The lawsuit alleges that ConcoPhillips’ Willow Project on Alaska’s North Slope is illegal.
Environmental advocacy organizations and indigenous rights groups have filed two separate lawsuits challenging the legality of the Willow Project on Alaska’s North Slope.
According to CNN, ConocoPhillips’ Willow Project is soon scheduled to begin drilling oil in the National Petroleum Reserve, an area owned and administered by the federal government.
The reserve, notes CNN, is estimated to hold up to the equivalent of 600 million barrels of oil.
However, it would take years for the National Petroleum Reserve’s oil to begin reaching the market, since companies have yet to establish even a rudimentary extraction infrastructure.
Nevertheless, the Willow Project has attracted increasing scrutiny in recent years. Activists have, for instance, sent more than 1 million letters to the White House demanding that the initiative be scrapped.
The two lawsuits, writes CNN, are the latest escalation in the years-long pushback to the project’s pilot stages.
Earlier this week, Earthjustice and the Trustees for Alaska law firm filed separate complaints against the Biden administration’s Department of Interior, the federal Bureau of Land Management, and U.S. Fish and Wildlife Services.
In their complaint, Earthjustice lawyers wrote that the Willow Project’s authorizations are contingent on an erroneous interpretation of the Endangered Species Act.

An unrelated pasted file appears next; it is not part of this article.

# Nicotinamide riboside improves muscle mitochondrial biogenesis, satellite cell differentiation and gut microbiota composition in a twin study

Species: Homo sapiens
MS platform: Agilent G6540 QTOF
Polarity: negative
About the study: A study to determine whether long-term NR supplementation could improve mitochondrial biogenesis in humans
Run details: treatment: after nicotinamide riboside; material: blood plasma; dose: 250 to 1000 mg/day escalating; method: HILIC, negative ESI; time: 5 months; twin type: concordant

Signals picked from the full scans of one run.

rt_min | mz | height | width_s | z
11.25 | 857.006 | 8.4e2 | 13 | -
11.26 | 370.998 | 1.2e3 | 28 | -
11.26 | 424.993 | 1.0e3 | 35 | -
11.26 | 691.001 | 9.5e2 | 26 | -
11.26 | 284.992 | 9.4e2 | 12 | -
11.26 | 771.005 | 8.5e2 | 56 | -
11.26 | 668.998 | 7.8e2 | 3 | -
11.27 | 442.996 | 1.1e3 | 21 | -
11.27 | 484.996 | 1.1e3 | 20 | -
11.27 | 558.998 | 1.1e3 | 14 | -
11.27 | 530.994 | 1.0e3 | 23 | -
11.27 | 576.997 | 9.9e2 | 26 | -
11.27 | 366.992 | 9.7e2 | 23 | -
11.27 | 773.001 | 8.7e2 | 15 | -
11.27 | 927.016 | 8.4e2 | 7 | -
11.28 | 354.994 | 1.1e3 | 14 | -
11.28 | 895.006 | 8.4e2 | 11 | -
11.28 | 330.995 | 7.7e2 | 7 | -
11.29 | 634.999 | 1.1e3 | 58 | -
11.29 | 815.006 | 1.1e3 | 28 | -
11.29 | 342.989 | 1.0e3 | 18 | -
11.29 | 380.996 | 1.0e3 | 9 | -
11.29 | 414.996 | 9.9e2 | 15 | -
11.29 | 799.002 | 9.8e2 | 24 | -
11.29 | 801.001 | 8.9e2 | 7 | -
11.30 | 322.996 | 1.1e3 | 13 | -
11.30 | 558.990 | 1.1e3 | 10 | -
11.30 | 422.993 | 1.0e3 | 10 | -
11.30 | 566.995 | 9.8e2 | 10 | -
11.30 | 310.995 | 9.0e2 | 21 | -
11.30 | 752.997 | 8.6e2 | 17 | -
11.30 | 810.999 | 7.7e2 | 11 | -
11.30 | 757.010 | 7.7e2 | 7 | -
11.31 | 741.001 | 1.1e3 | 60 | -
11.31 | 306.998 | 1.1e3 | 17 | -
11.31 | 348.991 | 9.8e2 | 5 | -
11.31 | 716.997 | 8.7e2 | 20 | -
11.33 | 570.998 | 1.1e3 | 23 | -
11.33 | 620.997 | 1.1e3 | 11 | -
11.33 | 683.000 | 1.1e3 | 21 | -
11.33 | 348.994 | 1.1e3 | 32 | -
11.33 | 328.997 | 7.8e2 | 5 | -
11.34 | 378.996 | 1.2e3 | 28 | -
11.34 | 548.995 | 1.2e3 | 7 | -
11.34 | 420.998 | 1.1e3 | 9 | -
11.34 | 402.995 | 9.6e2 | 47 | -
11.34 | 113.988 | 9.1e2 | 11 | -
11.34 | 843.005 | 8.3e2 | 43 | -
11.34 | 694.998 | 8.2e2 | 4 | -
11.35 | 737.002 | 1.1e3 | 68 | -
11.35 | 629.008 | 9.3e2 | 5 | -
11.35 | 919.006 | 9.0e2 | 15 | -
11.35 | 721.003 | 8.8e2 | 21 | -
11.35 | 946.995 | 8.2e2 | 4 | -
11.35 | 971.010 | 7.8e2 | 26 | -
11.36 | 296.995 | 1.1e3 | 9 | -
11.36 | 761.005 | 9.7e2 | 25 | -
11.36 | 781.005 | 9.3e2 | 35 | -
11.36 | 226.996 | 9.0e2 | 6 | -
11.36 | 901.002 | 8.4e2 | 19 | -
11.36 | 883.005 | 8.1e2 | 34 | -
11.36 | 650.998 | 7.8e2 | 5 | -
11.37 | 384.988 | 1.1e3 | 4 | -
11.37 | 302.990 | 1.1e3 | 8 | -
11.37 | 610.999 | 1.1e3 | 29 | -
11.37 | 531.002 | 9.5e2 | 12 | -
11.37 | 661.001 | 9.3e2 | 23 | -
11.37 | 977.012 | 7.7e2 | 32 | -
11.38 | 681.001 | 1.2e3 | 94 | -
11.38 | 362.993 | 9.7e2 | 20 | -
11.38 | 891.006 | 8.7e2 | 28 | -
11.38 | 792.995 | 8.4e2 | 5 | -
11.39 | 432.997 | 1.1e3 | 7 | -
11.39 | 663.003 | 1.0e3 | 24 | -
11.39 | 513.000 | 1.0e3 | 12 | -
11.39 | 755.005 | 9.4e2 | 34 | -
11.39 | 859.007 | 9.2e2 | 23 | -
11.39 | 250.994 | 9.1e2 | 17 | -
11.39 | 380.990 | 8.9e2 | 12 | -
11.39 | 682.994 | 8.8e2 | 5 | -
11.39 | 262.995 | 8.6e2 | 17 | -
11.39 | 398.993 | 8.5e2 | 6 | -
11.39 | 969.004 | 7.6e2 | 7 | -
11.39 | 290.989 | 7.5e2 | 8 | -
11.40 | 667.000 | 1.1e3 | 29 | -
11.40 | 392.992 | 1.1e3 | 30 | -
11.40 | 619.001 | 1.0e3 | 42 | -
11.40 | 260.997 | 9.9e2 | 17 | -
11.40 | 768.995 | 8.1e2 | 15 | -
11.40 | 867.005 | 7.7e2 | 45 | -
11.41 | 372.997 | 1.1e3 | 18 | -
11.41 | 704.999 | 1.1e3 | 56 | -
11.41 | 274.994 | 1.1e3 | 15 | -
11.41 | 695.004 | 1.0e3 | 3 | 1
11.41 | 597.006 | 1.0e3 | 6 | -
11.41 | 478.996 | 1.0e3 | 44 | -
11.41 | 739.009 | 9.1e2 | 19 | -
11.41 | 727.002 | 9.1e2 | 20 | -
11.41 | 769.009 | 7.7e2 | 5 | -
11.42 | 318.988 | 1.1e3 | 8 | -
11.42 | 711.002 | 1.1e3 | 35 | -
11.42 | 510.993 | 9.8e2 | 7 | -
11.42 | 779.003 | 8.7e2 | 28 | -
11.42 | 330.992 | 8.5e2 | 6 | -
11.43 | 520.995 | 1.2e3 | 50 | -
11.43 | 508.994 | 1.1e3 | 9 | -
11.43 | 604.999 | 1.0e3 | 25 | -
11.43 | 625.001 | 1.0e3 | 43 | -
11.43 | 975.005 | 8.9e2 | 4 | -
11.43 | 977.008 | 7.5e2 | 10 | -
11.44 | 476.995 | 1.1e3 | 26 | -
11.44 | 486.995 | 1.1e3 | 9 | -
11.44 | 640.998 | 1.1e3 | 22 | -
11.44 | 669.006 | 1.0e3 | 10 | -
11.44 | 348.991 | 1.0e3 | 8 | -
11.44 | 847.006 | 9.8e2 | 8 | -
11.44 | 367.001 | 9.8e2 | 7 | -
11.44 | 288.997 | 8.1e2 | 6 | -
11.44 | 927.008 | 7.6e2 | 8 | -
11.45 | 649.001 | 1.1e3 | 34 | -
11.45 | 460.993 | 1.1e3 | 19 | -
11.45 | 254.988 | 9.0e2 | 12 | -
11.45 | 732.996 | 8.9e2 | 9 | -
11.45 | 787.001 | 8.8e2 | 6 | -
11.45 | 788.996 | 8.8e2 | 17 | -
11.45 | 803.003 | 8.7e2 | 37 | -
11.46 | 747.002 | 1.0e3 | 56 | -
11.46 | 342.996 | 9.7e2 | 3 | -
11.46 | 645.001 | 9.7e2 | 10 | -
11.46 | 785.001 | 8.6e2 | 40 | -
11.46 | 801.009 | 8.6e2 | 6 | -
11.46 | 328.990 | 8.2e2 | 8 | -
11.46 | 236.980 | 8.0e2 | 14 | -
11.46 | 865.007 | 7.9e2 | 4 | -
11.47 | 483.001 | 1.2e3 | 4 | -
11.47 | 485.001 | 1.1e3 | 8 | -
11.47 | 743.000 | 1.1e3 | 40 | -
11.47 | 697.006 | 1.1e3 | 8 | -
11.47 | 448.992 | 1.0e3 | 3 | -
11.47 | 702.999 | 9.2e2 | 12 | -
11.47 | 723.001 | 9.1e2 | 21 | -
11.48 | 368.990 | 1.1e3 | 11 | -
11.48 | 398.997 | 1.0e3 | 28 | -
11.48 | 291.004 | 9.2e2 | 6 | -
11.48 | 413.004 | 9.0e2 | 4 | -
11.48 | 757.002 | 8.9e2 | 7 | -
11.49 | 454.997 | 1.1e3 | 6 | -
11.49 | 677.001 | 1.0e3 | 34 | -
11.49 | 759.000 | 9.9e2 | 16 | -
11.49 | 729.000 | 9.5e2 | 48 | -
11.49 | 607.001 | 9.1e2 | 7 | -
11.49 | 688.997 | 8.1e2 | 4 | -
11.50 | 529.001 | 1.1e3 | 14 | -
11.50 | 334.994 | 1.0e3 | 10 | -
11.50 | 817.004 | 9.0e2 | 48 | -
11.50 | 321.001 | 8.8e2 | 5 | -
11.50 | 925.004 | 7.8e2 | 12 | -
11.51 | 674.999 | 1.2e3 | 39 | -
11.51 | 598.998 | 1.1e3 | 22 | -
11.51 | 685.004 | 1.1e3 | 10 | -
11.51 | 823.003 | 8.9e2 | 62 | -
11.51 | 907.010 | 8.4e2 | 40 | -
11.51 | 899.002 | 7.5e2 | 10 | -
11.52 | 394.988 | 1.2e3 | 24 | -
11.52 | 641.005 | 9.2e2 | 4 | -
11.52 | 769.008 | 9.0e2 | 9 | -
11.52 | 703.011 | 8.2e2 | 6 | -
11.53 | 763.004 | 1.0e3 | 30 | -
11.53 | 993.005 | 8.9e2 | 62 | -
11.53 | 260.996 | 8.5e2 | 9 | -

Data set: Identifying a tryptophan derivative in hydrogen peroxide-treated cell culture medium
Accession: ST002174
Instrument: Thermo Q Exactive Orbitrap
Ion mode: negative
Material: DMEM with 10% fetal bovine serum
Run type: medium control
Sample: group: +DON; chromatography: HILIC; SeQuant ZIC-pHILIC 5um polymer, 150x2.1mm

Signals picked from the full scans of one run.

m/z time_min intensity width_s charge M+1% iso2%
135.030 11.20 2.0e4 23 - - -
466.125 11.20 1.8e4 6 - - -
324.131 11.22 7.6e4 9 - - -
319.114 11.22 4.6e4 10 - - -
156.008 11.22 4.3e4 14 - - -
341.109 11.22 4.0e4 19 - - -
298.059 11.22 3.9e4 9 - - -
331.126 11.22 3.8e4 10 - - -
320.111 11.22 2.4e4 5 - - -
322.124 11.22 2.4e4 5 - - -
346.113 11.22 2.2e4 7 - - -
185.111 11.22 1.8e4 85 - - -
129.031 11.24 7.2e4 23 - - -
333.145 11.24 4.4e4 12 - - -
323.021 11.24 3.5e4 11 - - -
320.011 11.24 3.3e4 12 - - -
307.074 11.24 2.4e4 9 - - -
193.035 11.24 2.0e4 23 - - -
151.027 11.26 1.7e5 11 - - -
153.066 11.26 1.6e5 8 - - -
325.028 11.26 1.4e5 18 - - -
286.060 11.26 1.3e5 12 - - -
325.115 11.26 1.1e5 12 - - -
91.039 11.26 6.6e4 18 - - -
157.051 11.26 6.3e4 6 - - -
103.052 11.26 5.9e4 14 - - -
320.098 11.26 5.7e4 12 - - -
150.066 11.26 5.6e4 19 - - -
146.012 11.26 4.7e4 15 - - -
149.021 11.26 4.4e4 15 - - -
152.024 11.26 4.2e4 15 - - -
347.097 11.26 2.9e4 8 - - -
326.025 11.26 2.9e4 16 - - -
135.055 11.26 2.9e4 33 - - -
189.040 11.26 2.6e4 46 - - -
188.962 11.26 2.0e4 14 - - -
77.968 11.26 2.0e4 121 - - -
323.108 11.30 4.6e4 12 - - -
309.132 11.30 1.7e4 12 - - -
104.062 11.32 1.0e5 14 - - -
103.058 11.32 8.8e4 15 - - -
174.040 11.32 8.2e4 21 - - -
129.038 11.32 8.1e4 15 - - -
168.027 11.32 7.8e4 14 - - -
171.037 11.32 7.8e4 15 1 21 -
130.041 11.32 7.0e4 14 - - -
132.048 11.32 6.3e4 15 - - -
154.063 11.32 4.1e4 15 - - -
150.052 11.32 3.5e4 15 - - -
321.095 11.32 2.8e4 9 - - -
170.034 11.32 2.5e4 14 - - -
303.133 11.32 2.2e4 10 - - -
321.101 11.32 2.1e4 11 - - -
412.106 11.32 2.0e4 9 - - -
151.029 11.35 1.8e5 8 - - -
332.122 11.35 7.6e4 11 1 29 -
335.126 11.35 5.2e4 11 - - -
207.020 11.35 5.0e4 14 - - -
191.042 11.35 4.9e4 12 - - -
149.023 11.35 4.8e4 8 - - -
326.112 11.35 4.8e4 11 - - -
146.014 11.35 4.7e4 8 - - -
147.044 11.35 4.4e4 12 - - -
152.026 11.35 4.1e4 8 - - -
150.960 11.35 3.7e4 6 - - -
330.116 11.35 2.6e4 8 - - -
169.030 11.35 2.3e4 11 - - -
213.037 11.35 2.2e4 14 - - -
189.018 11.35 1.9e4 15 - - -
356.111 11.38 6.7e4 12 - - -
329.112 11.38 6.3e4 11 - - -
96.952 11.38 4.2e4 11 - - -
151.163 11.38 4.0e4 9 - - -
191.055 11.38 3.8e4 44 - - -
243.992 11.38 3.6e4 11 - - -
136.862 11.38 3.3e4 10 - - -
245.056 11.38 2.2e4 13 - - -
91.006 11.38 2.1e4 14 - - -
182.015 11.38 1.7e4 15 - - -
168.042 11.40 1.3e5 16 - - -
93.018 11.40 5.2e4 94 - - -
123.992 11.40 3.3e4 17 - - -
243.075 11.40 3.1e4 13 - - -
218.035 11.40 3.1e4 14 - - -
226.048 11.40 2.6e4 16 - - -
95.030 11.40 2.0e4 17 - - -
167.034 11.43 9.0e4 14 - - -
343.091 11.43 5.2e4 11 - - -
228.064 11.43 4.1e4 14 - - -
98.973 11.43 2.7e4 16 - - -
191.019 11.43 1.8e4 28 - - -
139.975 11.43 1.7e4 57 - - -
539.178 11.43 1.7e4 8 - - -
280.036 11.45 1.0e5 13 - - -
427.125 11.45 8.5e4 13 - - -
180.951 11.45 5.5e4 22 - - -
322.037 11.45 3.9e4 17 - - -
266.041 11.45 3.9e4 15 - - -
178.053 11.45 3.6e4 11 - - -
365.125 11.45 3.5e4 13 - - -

The approvals, argues Earthjustice, “are unlawful, because they fail to consider the impact of carbon emissions on threatened species.”
The defendant agencies allegedly “failed to consider how the increased greenhouse gas emissions from Willow may affect the survival and recovery of these ice-dependent species or their critical habitat.”
However, political proponents of the project say that the Biden administration’s environmental analysis of Willow’s probable impacts reinforce ConocoPhillips’ argument.
“Even with [modifications], I think it’s fair to say that the work from [the Department of the Interior], working with the other agencies and Conoco—I’m told that everyone feels that we’ve got a very strong case that will withstand the legal challenge,” Alaska Sen. Lisa Murkowski (R), told reporters. “But we’ve got to get moving to the court.”
CNN notes that, even if the courts permit the Willow Project to proceed, ConocoPhillips must rely on primitive ice roads to transport and erect drilling infrastructure.
Under current conditions, supplies can only be moved to the National Petroleum Reserve during the winter months, with this year’s opportunity ending sometime in April.
If Earthjustice and its allies are able to secure an injunction—even if temporary—they could delay the project’s implementation by nearly another year.